Tuesday, September 15, 2009

Ownership is a two-way street!!

This was a lovely article in the The Star newspaper on Friday 11th Sept. one of the most popular ones in Malaysia with lot of pages in it which tends to make it weigh about few 100 gms..:) 
It's a fact today that the job cycle has shifted its focus from employees to employers to customers and back again to employees.. although we all know for all of them to survive, the eco-system has to be well organised and maintained.. we have seen one of the worst recessions that we are passing by.. which hopefully has taught us few more good lessons... and more the need for articles like this one........
here it goes.. 
TODAY, many organisations talk about the importance of “ownership”. They talk about how all employees need to act less like employees and more like “owners”.
The logic goes that when everyone starts thinking like an owner or a stockholder, there will be more drive and motivation, and less wastage and complacency.
I actually agree with this. It’s about a change in mindset more than anything and this can bring about positive change to an organisation.
Unfortunately, in some organisations there is a clear delineation between “management” and “staff”. A schism, whether real or perceived, is created. “Management worries about the bottom line, while staff worry about themselves”.
In this sort of environment, the mindset among many staff members is self-centred. “I’m just here to look out for my own needs, my own career, and I will do all I can to get the most out of the company. Why should I bother whether the company is doing well or not. Those things affect the upper management, not me.”
This kind of mindset creates a very antagonistic work culture, where employees are incredibly resistant towards change and any initiative that may involve sacrifice on their part is quickly rejected. There is very little willingness to stretch, to adapt, to compromise, or to go the extra yard; all of which are important to attain the organisational fluidity needed to compete in the global arena.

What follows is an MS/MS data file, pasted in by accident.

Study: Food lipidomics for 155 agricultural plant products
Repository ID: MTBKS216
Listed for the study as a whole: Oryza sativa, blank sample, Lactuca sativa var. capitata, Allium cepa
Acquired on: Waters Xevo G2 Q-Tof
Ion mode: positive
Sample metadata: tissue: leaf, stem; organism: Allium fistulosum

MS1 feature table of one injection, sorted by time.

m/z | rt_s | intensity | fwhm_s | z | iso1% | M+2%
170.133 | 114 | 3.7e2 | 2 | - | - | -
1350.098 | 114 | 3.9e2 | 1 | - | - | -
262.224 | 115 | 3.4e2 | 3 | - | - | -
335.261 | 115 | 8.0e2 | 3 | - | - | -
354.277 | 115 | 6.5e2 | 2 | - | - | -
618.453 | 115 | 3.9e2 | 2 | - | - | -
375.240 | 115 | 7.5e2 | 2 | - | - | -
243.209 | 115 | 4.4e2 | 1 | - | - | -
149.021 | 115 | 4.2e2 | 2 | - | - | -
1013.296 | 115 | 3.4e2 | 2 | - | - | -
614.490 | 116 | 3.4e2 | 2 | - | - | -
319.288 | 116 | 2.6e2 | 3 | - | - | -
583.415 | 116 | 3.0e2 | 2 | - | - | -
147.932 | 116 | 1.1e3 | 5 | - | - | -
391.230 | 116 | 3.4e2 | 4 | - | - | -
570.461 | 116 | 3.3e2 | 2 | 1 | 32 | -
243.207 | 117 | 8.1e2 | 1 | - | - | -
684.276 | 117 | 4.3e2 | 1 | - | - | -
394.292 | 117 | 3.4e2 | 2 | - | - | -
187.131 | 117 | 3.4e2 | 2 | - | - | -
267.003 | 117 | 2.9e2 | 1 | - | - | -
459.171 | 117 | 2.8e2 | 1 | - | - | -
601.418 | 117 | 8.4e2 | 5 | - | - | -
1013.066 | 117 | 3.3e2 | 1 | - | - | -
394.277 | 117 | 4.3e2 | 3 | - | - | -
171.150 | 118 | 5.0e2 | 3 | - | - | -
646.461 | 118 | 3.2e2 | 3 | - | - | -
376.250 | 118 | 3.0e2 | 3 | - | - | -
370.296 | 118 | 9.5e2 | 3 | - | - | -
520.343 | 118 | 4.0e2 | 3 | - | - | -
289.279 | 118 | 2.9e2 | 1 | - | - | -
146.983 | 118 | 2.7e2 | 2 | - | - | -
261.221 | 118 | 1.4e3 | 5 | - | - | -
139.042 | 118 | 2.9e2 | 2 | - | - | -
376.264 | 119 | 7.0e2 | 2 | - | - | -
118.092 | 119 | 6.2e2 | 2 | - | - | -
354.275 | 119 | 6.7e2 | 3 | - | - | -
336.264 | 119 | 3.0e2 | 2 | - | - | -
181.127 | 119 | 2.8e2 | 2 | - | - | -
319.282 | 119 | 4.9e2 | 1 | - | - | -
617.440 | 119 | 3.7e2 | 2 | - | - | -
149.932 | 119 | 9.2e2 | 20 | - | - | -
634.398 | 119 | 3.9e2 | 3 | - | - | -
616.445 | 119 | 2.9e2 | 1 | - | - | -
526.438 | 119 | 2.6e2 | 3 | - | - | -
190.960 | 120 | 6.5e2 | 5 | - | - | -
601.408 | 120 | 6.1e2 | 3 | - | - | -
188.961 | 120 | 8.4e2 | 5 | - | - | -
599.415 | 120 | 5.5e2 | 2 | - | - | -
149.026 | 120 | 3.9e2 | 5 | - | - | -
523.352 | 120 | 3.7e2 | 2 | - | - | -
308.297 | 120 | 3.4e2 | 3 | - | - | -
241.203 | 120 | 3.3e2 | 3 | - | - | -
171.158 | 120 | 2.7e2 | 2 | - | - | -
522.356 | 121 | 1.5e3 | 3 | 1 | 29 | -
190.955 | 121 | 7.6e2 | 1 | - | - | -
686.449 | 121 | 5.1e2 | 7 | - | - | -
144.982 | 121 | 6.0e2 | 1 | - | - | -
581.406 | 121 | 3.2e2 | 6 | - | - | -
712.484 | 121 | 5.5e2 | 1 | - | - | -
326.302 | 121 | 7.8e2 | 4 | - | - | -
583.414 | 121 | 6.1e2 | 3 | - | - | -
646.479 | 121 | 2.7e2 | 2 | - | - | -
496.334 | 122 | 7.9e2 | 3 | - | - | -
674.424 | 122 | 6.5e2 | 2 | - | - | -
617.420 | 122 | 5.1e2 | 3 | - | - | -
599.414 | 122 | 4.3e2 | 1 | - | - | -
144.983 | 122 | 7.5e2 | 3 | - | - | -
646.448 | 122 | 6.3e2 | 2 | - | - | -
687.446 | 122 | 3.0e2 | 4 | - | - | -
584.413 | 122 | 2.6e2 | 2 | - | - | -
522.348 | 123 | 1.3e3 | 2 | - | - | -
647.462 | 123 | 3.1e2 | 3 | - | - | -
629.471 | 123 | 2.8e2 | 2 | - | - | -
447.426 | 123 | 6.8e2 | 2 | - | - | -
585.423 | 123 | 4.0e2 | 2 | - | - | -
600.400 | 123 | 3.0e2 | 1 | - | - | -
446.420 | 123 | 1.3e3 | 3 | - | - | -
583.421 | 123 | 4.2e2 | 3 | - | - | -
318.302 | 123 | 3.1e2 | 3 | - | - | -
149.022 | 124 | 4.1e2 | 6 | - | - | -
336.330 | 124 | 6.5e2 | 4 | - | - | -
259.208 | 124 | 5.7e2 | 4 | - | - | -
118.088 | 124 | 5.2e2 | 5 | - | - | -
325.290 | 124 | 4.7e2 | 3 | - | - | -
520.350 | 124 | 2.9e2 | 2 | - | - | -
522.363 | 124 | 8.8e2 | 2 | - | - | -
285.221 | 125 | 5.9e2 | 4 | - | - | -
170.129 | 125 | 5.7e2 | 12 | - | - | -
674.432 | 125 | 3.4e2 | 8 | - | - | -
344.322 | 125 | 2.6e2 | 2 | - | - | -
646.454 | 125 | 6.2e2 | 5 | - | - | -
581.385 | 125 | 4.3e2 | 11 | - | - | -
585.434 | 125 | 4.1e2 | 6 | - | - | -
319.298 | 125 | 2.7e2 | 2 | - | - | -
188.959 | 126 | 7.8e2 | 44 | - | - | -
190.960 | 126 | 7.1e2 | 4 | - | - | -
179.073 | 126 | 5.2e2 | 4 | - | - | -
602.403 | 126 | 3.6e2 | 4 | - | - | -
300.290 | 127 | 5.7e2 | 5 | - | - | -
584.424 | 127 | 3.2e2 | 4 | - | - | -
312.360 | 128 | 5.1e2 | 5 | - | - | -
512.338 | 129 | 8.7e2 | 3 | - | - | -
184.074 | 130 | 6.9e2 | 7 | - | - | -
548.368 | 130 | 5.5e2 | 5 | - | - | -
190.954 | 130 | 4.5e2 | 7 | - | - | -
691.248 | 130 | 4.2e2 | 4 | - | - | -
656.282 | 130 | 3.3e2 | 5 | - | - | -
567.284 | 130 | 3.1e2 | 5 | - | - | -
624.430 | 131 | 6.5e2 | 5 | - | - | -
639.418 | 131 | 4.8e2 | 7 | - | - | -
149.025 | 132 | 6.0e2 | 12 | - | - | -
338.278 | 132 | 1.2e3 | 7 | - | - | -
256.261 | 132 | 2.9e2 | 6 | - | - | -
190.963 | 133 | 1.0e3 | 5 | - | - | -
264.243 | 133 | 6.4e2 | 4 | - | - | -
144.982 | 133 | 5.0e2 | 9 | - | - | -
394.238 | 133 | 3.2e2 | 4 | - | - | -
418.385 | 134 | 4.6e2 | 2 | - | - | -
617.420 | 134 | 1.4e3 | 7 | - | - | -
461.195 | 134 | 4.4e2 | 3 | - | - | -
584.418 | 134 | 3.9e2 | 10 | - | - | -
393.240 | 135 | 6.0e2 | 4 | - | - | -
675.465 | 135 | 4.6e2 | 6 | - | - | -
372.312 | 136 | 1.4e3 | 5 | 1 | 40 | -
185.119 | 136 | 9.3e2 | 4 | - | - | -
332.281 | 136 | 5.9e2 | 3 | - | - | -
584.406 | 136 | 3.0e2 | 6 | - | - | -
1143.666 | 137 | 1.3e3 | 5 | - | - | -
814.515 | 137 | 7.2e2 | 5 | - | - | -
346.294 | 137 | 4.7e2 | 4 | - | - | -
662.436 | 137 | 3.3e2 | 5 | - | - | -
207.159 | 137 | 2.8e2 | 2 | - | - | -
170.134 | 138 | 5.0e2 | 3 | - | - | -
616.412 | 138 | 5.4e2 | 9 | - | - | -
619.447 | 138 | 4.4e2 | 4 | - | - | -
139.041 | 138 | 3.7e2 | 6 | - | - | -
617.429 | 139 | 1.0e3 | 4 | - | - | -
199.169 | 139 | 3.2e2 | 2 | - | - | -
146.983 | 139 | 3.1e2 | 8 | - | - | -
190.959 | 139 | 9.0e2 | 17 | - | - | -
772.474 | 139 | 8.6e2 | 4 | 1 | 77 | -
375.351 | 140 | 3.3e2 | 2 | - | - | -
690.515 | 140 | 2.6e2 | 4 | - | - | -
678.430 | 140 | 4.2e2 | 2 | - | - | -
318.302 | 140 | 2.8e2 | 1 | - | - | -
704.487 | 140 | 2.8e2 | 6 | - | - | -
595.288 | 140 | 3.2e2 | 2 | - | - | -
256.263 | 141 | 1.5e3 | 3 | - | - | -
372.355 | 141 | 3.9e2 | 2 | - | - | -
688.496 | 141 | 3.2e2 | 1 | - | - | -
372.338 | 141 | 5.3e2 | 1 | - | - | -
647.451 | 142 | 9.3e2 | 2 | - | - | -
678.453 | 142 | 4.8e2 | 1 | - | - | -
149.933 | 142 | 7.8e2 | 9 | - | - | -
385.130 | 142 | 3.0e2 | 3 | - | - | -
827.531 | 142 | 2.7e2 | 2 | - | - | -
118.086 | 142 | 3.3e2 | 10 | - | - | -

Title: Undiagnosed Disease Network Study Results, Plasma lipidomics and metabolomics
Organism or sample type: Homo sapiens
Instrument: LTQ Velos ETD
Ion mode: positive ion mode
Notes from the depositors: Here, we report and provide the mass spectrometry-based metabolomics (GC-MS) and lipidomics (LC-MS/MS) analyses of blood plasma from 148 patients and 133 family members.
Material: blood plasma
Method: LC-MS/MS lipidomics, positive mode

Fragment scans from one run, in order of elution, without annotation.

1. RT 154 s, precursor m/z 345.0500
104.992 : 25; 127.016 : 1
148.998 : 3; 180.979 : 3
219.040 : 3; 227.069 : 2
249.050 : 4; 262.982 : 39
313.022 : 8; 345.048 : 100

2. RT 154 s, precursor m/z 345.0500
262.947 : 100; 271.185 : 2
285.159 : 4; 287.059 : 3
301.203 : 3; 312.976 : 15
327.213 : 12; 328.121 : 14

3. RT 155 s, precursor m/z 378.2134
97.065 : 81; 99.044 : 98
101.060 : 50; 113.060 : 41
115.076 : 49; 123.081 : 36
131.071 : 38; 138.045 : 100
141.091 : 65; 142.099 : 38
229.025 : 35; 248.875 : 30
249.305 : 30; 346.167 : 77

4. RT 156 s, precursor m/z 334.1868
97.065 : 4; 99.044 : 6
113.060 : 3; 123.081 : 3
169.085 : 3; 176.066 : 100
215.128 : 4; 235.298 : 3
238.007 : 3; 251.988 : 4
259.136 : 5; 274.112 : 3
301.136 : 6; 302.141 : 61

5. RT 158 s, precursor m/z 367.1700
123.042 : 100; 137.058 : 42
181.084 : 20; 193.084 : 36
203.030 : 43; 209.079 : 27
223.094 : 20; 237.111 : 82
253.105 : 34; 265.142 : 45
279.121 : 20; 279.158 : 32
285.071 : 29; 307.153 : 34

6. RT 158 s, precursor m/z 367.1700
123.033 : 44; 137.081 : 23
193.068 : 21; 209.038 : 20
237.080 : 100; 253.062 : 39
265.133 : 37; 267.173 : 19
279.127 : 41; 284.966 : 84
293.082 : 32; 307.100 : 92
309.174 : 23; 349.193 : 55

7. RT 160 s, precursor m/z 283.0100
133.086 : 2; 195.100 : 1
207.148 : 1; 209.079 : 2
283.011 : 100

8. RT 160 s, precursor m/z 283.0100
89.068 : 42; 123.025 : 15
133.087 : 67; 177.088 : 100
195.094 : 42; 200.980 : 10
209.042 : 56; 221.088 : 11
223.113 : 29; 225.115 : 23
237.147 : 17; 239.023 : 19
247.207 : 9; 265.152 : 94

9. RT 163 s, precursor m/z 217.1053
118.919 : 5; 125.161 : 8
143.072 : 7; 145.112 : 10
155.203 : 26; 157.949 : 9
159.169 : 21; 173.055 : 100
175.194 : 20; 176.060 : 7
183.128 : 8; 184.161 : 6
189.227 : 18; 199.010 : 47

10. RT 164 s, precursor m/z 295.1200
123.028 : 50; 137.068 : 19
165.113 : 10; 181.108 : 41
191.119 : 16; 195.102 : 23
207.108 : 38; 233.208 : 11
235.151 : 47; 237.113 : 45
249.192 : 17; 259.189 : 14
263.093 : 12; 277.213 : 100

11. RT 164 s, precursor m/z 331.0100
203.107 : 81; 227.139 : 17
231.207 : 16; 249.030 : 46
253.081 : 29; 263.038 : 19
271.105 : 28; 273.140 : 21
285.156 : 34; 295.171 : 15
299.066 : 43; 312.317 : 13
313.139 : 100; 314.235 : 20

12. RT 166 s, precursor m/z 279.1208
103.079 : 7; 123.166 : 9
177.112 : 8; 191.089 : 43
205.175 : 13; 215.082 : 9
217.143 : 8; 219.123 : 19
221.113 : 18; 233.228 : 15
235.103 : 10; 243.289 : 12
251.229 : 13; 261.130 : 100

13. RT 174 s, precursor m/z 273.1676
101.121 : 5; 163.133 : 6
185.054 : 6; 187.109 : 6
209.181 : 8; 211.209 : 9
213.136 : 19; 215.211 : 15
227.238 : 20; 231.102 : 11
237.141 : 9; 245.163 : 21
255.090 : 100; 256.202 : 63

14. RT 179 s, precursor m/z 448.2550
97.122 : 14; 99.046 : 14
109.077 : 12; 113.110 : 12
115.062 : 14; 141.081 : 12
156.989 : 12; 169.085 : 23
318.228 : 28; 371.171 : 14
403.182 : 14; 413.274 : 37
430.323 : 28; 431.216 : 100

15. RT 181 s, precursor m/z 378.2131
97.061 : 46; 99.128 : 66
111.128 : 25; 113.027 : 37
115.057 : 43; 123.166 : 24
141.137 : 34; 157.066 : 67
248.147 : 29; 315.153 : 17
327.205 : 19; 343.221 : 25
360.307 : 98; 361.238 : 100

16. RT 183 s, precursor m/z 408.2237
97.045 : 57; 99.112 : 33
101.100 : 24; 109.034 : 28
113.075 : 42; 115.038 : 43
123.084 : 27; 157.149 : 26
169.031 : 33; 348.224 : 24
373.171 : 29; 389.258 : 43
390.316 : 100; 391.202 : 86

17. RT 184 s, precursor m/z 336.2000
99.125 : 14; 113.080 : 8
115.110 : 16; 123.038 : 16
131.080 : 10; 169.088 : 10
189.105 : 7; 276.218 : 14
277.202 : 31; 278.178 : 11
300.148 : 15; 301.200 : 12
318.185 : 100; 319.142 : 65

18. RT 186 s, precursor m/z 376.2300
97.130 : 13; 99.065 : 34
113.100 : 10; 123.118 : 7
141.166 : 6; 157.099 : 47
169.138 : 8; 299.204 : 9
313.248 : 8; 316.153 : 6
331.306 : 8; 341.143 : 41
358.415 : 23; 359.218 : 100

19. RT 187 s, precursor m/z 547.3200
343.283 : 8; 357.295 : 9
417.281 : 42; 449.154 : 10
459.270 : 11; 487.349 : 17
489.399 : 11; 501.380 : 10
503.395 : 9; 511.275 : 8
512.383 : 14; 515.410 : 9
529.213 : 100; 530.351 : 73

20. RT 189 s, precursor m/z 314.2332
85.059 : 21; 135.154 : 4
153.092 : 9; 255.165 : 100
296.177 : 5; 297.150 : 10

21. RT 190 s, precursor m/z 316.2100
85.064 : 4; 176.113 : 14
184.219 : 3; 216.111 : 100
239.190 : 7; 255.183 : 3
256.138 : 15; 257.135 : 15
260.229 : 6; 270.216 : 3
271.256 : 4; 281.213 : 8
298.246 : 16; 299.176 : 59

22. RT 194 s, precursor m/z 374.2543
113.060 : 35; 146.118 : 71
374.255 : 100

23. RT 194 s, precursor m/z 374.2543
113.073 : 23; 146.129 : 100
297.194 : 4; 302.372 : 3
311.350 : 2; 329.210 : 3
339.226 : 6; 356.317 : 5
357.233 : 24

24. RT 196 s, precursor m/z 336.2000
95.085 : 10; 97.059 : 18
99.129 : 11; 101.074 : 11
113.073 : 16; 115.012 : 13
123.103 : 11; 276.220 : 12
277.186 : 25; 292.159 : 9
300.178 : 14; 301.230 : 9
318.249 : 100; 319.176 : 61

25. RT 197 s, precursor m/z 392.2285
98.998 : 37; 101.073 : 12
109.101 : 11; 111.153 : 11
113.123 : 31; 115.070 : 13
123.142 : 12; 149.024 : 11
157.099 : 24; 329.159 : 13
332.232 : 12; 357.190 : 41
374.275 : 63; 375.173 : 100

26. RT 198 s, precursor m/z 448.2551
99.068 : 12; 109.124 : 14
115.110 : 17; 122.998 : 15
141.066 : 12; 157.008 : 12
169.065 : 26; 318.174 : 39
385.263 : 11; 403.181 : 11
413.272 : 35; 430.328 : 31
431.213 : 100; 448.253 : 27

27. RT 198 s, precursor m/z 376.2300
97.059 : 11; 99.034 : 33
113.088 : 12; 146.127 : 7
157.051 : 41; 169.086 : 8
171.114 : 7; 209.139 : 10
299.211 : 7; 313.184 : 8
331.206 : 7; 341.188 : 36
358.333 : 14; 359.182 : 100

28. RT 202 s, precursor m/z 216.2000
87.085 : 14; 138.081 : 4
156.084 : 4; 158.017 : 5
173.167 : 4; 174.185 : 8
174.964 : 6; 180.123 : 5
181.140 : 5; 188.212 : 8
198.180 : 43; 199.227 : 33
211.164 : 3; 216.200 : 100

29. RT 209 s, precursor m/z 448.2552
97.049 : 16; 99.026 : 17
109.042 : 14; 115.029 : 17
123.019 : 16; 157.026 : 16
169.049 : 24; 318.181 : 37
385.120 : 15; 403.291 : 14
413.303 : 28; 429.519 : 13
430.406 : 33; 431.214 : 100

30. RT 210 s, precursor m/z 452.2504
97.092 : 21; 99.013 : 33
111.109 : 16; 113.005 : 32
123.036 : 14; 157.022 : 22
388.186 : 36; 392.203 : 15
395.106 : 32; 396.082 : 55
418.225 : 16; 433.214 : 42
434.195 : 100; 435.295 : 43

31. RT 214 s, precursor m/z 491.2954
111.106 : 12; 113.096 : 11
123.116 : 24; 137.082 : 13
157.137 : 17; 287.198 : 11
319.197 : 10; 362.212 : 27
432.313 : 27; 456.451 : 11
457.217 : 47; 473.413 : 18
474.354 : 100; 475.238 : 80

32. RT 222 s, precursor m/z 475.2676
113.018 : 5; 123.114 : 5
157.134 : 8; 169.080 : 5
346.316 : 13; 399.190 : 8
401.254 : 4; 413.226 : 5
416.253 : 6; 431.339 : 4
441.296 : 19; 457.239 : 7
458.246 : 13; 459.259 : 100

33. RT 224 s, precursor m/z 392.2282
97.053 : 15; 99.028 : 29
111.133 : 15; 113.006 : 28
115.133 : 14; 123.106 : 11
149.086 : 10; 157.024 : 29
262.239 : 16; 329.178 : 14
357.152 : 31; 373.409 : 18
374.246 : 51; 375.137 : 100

Conversely, when you have a high level of ownership in the organisation, you find that the general culture is open and receptive of change. People are willing to think and act for the good of the organisation even though it involves sacrifice and extra challenges.
Similarly, in their efforts to rationalise cost, many companies implore staff to treat company resources with the same care and prudence they treat their own personal resources.
“Turn off the lights and air-conditioners when not in use. Don’t waste water. Don’t overindulge using the company expense account. Be restrained when photocopying and printing.” In other words, “if this was your house, you wouldn’t be wasting all of these resources because you’re the one paying the bills.”
Ownership among staff certainly has the potential to change the organisational culture for the better.
However, don’t expect staff to take ownership of the organisation unless the organisation takes ownership of its staff.
You see, ownership is a two-way street.
When we expect staff to go beyond the call of duty, to go the extra mile, it is only fair that the organisation also goes the extra mile in taking care of its staff’s welfare and needs.
The form of “ownership” that management should show is to consider all the issues and problems the staff are facing, whether in the workplace or outside, and say “these are our problems and issues too and we want to help you deal with them. We don’t need to. It may not be in the employment contract or the company’s standard operating procedures but this company has a different culture. We care for one another as people, not just as workers. Just as you serve the company with dedication and loyalty that goes beyond what is expected, we too want to honour and serve you as one of our staff.”
If we want to nurture a culture of “ownership”, we need to meet more than just our financial obligations. We’ve got to make it part of the company culture that we take the needs of our staff seriously. We care for their physical and psychological well-being. We contribute meaningfully to their personal and career development. We ensure a healthy work-life balance.
I’ve often said that the leaders who command the greatest respect and loyalty are those who take care of their staff. They put their staff’s needs above their own. They are the type of bosses who are willing to take a pay cut to save the jobs of their team members in a time of recession. They are the army commanders who lead from the front and never subject their platoon to unnecessary risk.
In short, great leaders take ownership of their team. And one day, when they ask their team to walk that extra mile, their staff are only too happy to do so, because the sense of ownership is mutual.
l Dr Goh Chee Leong is vice-president of HELP University College and a psychologist. We welcome feedback on this article.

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